Most grounds maintenance workers need no formal education and are trained on the job. Most states require licensing for workers who apply pesticides.
Although most grounds maintenance jobs have no education requirements, some employers may require formal education in areas such as landscape design, horticulture, or arboriculture.
Most states require workers who apply pesticides to be licensed. Getting a license usually involves passing a test on the proper use and disposal of insecticides, herbicides, and fungicides.
The Professional Landcare Network offers seven certifications in landscaping and grounds maintenance for workers at various experience levels.
The Tree Care Industry Association offers certification for tree care safety professionals.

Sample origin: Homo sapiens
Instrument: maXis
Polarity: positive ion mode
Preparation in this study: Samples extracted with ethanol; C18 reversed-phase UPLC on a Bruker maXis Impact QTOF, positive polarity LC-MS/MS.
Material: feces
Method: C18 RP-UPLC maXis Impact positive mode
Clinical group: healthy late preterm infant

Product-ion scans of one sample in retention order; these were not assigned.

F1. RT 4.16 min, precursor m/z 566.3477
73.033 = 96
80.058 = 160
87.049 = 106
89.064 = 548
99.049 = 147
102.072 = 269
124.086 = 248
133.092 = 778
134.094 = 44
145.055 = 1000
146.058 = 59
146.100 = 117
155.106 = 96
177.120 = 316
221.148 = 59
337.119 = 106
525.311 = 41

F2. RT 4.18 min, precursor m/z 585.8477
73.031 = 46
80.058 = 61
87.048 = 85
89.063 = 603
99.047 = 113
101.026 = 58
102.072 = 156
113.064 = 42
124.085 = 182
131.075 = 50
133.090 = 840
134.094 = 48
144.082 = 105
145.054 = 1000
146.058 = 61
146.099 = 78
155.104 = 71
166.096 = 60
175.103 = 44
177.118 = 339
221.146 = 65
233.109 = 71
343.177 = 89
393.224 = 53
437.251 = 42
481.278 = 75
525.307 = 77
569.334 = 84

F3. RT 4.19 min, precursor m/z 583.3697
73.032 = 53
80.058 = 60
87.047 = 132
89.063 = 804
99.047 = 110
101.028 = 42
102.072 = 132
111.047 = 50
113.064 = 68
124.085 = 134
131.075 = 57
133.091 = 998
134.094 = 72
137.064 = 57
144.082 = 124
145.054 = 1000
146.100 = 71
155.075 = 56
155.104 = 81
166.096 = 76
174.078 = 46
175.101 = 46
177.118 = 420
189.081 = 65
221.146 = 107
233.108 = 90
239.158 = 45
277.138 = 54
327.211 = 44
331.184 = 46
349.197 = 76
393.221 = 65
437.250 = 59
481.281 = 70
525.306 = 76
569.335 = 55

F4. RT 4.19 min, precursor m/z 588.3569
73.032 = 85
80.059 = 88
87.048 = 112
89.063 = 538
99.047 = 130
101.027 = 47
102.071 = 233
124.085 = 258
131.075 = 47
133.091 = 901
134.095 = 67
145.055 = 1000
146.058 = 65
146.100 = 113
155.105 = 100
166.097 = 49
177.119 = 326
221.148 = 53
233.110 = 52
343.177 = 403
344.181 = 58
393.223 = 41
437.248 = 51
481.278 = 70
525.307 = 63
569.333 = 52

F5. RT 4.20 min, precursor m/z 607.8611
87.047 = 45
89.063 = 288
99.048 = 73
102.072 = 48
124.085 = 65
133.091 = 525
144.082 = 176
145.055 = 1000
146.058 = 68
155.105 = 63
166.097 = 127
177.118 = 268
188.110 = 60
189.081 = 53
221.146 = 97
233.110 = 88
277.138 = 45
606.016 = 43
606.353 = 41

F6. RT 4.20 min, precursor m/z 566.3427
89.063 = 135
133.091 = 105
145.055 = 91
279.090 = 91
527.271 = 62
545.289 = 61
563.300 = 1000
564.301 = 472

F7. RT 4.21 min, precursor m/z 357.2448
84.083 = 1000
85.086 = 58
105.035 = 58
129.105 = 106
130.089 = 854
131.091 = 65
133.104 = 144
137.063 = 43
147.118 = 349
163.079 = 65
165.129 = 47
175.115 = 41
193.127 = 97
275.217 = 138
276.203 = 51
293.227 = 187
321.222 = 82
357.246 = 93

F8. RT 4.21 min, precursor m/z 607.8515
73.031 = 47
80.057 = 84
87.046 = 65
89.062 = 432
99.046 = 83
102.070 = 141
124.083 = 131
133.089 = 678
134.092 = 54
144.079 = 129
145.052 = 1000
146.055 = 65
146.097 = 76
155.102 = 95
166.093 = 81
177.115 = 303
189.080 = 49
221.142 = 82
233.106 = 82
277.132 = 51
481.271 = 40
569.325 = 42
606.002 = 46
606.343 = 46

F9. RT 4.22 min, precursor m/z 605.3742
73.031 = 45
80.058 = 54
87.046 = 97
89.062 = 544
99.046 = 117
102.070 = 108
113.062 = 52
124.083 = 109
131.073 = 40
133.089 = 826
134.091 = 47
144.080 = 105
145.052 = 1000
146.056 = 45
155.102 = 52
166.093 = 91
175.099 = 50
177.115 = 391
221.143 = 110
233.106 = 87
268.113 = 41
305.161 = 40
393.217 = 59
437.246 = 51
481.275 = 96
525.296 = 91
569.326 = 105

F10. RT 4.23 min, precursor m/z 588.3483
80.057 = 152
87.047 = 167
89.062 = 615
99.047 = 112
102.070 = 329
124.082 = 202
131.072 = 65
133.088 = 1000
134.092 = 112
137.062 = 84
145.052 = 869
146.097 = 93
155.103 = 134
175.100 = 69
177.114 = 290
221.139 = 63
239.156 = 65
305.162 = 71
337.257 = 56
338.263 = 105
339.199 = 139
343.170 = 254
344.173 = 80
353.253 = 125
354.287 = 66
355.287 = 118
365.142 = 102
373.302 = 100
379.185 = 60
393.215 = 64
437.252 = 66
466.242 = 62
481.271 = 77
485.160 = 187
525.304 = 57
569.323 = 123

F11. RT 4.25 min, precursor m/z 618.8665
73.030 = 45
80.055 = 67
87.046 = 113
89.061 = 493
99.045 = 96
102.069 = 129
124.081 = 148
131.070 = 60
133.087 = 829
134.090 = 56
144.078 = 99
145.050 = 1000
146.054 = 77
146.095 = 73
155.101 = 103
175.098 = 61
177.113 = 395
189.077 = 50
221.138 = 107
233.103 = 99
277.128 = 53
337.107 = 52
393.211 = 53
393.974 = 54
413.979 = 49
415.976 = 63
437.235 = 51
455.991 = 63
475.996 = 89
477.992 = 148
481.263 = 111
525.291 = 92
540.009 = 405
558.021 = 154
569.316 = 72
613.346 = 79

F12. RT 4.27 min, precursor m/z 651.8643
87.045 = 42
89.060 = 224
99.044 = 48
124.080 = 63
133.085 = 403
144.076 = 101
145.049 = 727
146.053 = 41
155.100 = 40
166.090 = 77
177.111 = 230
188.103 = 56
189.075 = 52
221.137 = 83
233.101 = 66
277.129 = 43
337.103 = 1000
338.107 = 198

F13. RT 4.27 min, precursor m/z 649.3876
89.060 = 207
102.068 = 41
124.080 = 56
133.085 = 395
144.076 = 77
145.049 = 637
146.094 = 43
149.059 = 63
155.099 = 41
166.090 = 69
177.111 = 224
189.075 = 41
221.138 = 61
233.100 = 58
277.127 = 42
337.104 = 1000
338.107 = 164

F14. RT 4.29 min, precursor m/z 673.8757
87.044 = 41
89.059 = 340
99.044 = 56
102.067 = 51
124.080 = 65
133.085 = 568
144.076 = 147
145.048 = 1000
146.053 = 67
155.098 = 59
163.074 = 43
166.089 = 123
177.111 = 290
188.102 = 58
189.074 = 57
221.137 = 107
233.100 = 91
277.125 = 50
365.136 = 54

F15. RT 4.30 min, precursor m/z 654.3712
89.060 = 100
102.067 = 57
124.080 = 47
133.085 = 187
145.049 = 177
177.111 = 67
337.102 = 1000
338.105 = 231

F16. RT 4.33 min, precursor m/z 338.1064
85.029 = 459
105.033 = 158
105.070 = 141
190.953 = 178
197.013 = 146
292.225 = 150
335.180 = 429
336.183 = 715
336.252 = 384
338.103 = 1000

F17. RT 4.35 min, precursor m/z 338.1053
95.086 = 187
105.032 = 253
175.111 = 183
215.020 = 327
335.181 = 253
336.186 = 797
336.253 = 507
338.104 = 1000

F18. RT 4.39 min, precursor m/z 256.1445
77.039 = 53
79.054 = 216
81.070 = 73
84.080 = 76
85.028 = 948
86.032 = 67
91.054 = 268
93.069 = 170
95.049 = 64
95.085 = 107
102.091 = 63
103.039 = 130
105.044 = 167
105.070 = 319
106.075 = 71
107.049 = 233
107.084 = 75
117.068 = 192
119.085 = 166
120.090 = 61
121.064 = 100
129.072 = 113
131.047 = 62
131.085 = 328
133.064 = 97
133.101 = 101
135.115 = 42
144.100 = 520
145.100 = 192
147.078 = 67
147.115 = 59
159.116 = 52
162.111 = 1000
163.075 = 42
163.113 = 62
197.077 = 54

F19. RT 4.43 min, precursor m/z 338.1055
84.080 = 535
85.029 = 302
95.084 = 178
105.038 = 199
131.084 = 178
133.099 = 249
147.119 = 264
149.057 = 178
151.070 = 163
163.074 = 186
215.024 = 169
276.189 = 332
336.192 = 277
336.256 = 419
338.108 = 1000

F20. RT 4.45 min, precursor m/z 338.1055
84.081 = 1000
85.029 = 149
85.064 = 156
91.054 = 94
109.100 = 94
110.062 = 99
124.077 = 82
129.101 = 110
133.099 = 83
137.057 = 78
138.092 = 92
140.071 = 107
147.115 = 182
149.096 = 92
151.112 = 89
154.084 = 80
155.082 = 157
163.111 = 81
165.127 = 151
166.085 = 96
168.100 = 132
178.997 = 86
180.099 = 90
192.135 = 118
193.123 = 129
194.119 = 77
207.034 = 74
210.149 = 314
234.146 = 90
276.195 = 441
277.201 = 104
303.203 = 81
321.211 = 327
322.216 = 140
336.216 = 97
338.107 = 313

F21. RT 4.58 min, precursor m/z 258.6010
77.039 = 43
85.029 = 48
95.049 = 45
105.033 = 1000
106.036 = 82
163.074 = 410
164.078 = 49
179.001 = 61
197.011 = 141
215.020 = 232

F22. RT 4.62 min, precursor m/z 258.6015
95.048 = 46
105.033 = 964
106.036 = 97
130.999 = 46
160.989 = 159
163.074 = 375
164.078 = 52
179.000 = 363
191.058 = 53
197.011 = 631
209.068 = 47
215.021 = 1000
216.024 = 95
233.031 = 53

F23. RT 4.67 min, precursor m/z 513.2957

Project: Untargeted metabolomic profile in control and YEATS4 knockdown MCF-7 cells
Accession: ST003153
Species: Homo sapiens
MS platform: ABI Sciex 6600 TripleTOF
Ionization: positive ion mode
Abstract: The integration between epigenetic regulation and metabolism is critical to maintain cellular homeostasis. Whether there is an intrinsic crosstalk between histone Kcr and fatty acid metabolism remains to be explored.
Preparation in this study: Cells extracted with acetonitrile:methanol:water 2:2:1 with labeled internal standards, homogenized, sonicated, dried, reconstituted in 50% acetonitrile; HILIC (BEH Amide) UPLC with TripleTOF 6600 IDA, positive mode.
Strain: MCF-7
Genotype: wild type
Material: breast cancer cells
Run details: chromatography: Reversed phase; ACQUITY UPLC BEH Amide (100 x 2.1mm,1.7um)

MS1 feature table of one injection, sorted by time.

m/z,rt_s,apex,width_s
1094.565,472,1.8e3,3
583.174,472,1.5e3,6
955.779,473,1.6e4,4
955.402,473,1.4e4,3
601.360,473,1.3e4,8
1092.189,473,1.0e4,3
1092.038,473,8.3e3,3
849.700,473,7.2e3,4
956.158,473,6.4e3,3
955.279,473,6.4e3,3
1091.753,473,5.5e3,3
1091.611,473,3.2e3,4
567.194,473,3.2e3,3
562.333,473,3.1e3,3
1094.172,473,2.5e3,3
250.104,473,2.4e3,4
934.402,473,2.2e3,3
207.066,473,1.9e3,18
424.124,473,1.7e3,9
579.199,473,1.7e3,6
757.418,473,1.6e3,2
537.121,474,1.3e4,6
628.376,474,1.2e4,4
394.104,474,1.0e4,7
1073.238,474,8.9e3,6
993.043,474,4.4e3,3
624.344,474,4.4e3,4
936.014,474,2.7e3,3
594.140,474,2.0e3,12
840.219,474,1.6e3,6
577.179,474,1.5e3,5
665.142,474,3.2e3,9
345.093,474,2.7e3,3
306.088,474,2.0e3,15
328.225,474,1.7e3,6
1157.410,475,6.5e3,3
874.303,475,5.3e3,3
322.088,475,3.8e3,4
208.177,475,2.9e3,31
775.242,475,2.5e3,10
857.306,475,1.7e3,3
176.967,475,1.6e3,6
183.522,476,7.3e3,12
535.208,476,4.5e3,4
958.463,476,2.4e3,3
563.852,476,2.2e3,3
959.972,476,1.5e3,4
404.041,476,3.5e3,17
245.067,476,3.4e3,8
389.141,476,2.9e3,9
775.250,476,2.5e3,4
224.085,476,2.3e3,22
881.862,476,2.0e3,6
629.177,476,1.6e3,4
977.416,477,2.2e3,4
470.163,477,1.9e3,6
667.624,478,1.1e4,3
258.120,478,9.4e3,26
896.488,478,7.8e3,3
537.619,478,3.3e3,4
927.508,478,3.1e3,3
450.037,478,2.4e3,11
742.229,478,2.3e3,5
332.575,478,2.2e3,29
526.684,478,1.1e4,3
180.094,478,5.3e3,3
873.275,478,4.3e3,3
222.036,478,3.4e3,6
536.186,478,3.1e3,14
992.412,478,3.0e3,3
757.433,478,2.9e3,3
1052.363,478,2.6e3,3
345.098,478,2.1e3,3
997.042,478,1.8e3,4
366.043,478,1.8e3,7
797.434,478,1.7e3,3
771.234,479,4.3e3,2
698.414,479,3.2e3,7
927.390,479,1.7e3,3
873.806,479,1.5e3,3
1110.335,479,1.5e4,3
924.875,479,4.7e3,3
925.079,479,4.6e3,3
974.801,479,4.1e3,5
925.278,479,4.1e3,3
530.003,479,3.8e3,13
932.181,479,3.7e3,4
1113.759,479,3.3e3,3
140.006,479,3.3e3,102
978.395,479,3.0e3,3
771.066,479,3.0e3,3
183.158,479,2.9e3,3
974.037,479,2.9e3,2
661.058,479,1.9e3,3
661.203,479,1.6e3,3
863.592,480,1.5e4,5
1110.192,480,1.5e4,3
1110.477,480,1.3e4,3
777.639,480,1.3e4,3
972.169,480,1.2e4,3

The International Society of Arboriculture offers four certifications for workers at various experience levels.
Grounds maintenance workers who have good communication skills may become crew leaders or advance into other supervisory positions. Becoming a manager or a landscape contractor may require some formal education and several years of experience. Some workers use their experience to start their own businesses.
A short period of on-the-job training is usually enough to teach new hires the skills they need, which often include how to plant and maintain areas and how to use mowers, trimmers, leaf blowers, small tractors, and other equipment. Large institutional employers such as golf courses, university campuses, or municipalities may supplement on-the-job training with coursework in horticulture or small-engine repair.
Self-motivated. Because they often work with little supervision, grounds maintenance workers must be able to do their job independently.
Stamina. Grounds maintenance workers must be capable of doing physically strenuous labor for long hours, occasionally in extreme heat or cold.
Source: Bureau of Labor Statistics, U.S. Department of Labor, Occupational Outlook Handbook, 2012-13 Edition